Using a categorical phrase, Cuban writer Laidi Fernández summarizes social indifference to women who are violence victims.
Her work Naderías de hoy (Silly Little Things of Today) was granted the first prize at the 8th International Dinosaur Short Story Contest in 2014.
She is one of the most outstanding contemporary Cuban writers who are deeply involved in the struggle for women’s rights on the island.
Trained as a medical doctor, she has written over 12 books and has actively participated in forums, projects and public campaigns to fight against male-chauvinistic aggression.
What makes you deal with violence in your work?
It is an understatement to say that art imitates life. Unfortunately, violence is still difficult to identify. Every woman I know has at some point been a violence victim. It is very sad. Women are not often aware of such acts, which go from silence to harassment.
We women somehow help perpetuate gender violence, because it usually goes unnoticed under age-old, unjust traditions and laws.
I try to be loyal to other people and to my work. I try to be consistent with my way of thinking and I break standards. I have for 20 years been writing about sensitive issues like violence, maternity, and couple relations.
I find it necessary to criticize problems I have no solution for, but can certainly help make visible. It is a social responsibility to question things.
I am working on these issues, not because they are fashionable, but because I was a victim of psychological violence myself. My goal is to reflect on violence through humor.
Is it difficult?
I start from intuition because any artistic expression demands talent, sensitivity, and commitment. One of the main challenges in art has to do with your capacity to expose yourself.
In this context, information is of the essence. I never thought silence was actually a form of violence against women. My feminist friends have helped me become familiar with quite a peculiar terminology and aggressiveness.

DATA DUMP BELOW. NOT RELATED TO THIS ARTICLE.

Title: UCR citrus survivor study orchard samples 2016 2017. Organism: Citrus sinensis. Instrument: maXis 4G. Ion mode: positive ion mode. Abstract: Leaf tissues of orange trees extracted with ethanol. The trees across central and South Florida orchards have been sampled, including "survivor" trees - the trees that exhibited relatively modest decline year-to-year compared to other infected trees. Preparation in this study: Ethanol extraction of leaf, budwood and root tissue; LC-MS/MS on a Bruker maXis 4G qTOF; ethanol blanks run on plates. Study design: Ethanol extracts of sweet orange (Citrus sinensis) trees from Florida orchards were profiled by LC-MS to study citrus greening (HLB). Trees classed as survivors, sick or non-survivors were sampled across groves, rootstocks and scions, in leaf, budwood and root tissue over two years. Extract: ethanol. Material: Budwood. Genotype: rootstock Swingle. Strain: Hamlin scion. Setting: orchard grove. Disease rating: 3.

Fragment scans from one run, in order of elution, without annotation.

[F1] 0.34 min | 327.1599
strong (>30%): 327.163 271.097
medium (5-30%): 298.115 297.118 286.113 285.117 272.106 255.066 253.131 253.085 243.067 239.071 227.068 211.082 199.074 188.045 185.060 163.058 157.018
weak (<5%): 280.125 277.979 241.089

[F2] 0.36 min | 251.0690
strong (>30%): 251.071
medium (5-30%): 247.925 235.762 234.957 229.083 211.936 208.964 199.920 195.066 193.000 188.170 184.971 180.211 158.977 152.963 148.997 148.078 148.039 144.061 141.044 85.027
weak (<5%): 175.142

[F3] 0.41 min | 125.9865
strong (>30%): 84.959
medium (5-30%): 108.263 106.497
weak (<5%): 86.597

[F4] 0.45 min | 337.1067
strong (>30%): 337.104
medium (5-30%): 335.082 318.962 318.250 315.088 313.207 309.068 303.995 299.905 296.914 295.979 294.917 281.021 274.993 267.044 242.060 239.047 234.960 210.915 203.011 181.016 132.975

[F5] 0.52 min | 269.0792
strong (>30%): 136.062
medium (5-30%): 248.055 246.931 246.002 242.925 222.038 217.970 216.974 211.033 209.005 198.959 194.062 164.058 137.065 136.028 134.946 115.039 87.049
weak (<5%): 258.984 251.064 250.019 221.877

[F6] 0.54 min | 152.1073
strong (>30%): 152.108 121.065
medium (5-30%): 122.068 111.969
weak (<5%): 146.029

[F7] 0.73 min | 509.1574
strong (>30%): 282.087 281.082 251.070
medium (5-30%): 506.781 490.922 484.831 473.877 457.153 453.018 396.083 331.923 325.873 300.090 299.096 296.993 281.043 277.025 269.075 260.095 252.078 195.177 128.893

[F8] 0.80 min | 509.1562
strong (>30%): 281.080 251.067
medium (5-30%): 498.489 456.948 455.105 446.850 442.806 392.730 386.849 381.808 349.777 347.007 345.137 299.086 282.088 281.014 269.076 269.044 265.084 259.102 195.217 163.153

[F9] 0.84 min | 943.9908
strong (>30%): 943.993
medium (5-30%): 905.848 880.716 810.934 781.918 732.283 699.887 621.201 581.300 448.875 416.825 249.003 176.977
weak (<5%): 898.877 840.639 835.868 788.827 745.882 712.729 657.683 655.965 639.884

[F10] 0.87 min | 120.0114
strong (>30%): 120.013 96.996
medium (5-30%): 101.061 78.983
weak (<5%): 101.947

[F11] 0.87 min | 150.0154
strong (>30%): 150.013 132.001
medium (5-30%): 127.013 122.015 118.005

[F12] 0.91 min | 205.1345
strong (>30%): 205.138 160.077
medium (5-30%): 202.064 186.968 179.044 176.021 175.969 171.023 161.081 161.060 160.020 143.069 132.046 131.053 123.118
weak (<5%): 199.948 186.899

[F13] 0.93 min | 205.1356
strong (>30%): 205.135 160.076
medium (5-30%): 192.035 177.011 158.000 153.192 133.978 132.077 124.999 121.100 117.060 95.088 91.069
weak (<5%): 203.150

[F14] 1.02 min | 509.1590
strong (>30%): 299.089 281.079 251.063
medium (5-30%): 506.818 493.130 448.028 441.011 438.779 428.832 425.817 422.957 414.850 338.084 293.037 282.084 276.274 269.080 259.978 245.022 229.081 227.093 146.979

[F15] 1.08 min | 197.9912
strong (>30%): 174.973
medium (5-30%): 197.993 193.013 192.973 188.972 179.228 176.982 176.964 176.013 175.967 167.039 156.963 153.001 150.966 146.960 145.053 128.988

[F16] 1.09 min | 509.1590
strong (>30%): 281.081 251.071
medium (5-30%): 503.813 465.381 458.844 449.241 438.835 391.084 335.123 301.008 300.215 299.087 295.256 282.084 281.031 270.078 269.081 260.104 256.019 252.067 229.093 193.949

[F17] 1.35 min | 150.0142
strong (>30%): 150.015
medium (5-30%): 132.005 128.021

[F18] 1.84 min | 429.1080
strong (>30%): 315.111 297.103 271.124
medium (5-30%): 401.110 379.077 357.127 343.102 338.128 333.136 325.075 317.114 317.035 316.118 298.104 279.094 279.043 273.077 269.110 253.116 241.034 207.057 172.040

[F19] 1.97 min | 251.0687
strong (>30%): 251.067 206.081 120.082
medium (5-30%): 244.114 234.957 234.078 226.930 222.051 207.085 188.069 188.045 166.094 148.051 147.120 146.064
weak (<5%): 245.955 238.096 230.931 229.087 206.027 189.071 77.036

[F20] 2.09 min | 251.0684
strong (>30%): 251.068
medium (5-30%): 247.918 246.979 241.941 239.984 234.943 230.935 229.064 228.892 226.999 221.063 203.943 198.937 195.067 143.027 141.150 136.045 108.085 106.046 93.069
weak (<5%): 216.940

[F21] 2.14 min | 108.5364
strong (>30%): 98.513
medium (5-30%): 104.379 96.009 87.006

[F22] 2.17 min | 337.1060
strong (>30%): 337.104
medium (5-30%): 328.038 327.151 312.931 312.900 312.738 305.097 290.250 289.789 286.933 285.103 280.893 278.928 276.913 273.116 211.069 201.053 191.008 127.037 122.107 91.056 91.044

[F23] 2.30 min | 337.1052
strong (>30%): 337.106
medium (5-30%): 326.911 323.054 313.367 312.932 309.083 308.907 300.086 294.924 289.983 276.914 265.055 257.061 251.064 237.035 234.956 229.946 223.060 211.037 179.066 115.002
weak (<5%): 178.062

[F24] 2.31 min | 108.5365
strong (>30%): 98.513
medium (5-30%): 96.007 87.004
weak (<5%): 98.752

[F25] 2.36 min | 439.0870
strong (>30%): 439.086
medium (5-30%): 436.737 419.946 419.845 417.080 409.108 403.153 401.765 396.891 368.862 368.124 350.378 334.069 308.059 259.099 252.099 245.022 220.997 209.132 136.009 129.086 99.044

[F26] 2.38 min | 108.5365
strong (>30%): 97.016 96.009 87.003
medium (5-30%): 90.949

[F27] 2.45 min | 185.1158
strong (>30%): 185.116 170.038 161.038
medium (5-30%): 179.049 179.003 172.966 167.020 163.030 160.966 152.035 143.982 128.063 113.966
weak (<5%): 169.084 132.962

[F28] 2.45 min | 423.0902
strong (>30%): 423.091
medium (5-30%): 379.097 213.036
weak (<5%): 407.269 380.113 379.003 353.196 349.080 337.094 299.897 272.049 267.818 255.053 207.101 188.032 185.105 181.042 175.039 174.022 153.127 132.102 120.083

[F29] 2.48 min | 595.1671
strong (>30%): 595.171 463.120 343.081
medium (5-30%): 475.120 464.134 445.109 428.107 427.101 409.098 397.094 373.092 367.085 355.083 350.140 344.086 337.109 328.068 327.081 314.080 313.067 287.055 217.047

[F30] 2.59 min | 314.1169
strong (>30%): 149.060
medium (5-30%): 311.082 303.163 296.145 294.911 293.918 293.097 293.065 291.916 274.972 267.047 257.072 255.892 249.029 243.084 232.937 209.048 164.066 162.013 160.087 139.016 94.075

We women believe we are to blame for the acts of violence inflicted on us.
We do not want anybody to know of our secrets, including these horrible actions, out of shame.
I want to show my solidarity to these women and let men know that their actions can be made public and denounced.
The ideal thing would be to have a decree, a law to punish abusers. I cannot do that myself, but I can write about it so that women know they can be supported and abusers know they will not go unpunished. It is a first step.
There is an anthology in the making regarding gender violence in Cuba. Have you made any contribution to it?
Yes, I have. In fact, it is the most exciting project I am involved in now. I have made my contribution to the struggle against gender violence in Cuba. The more artists we gather together in these efforts, the better results we will achieve.
Writer Marilyn Bobes came up with the idea and decided to pass it onto me. It was hard work, because we did not want any Cuban woman writer to be left out. It is a tribute to this country. We paid no heed to race, sexual orientation, ideology and/or country or residence. In fact, the 38 works that were included show a wide range of literary styles.
The book was 100-percent put together by women, with Amanda Fleites editing, Zaida Capote writing the prologue, and Cirenaica Moreira contributing the cover image. I hope it will be very well received; it is very supportive of women in need.
I would like to further work on this, perhaps gathering the voices of poetesses.
What will the anthology tell local women?
It will reveal an open secret. It will tell Cubans that violence against women is a reality we should fight against together.
There is a need for public debate over violence victims in Cuba.
Outstanding scientists and artists can well be abusers, and we have remained silent and taken no action.
After the anthology gets published, I would like to hold multidisciplinary meetings for in-depth discussion and awareness-raising.
Silly Little Things of Today has already been shared on blogs and social networks
I am very happy because it has been very favorably received.
The title itself says it all: we women are being beaten up and massacred, and nothing happens.
I explicitly highlight the lack of a legal tool for women’s protection.
Has there been any cost involved?
It is true that dealing with these issues poses quite a risk, but I am willing to take it.
I have been slandered and I have suffered reprisals, but I have decided to go on, despite the personal and professional costs.
I do not criticize those who have taken a different course. I do not criticize Cuban women intellectuals who have remained silent and done nothing against gender violence. I respect their decisions and demand respect for mine. I went to serve in Africa back in the 1980s, knowing that I would receive nothing in exchange. I want to continue being loyal. And I am very happy about what the work I am doing.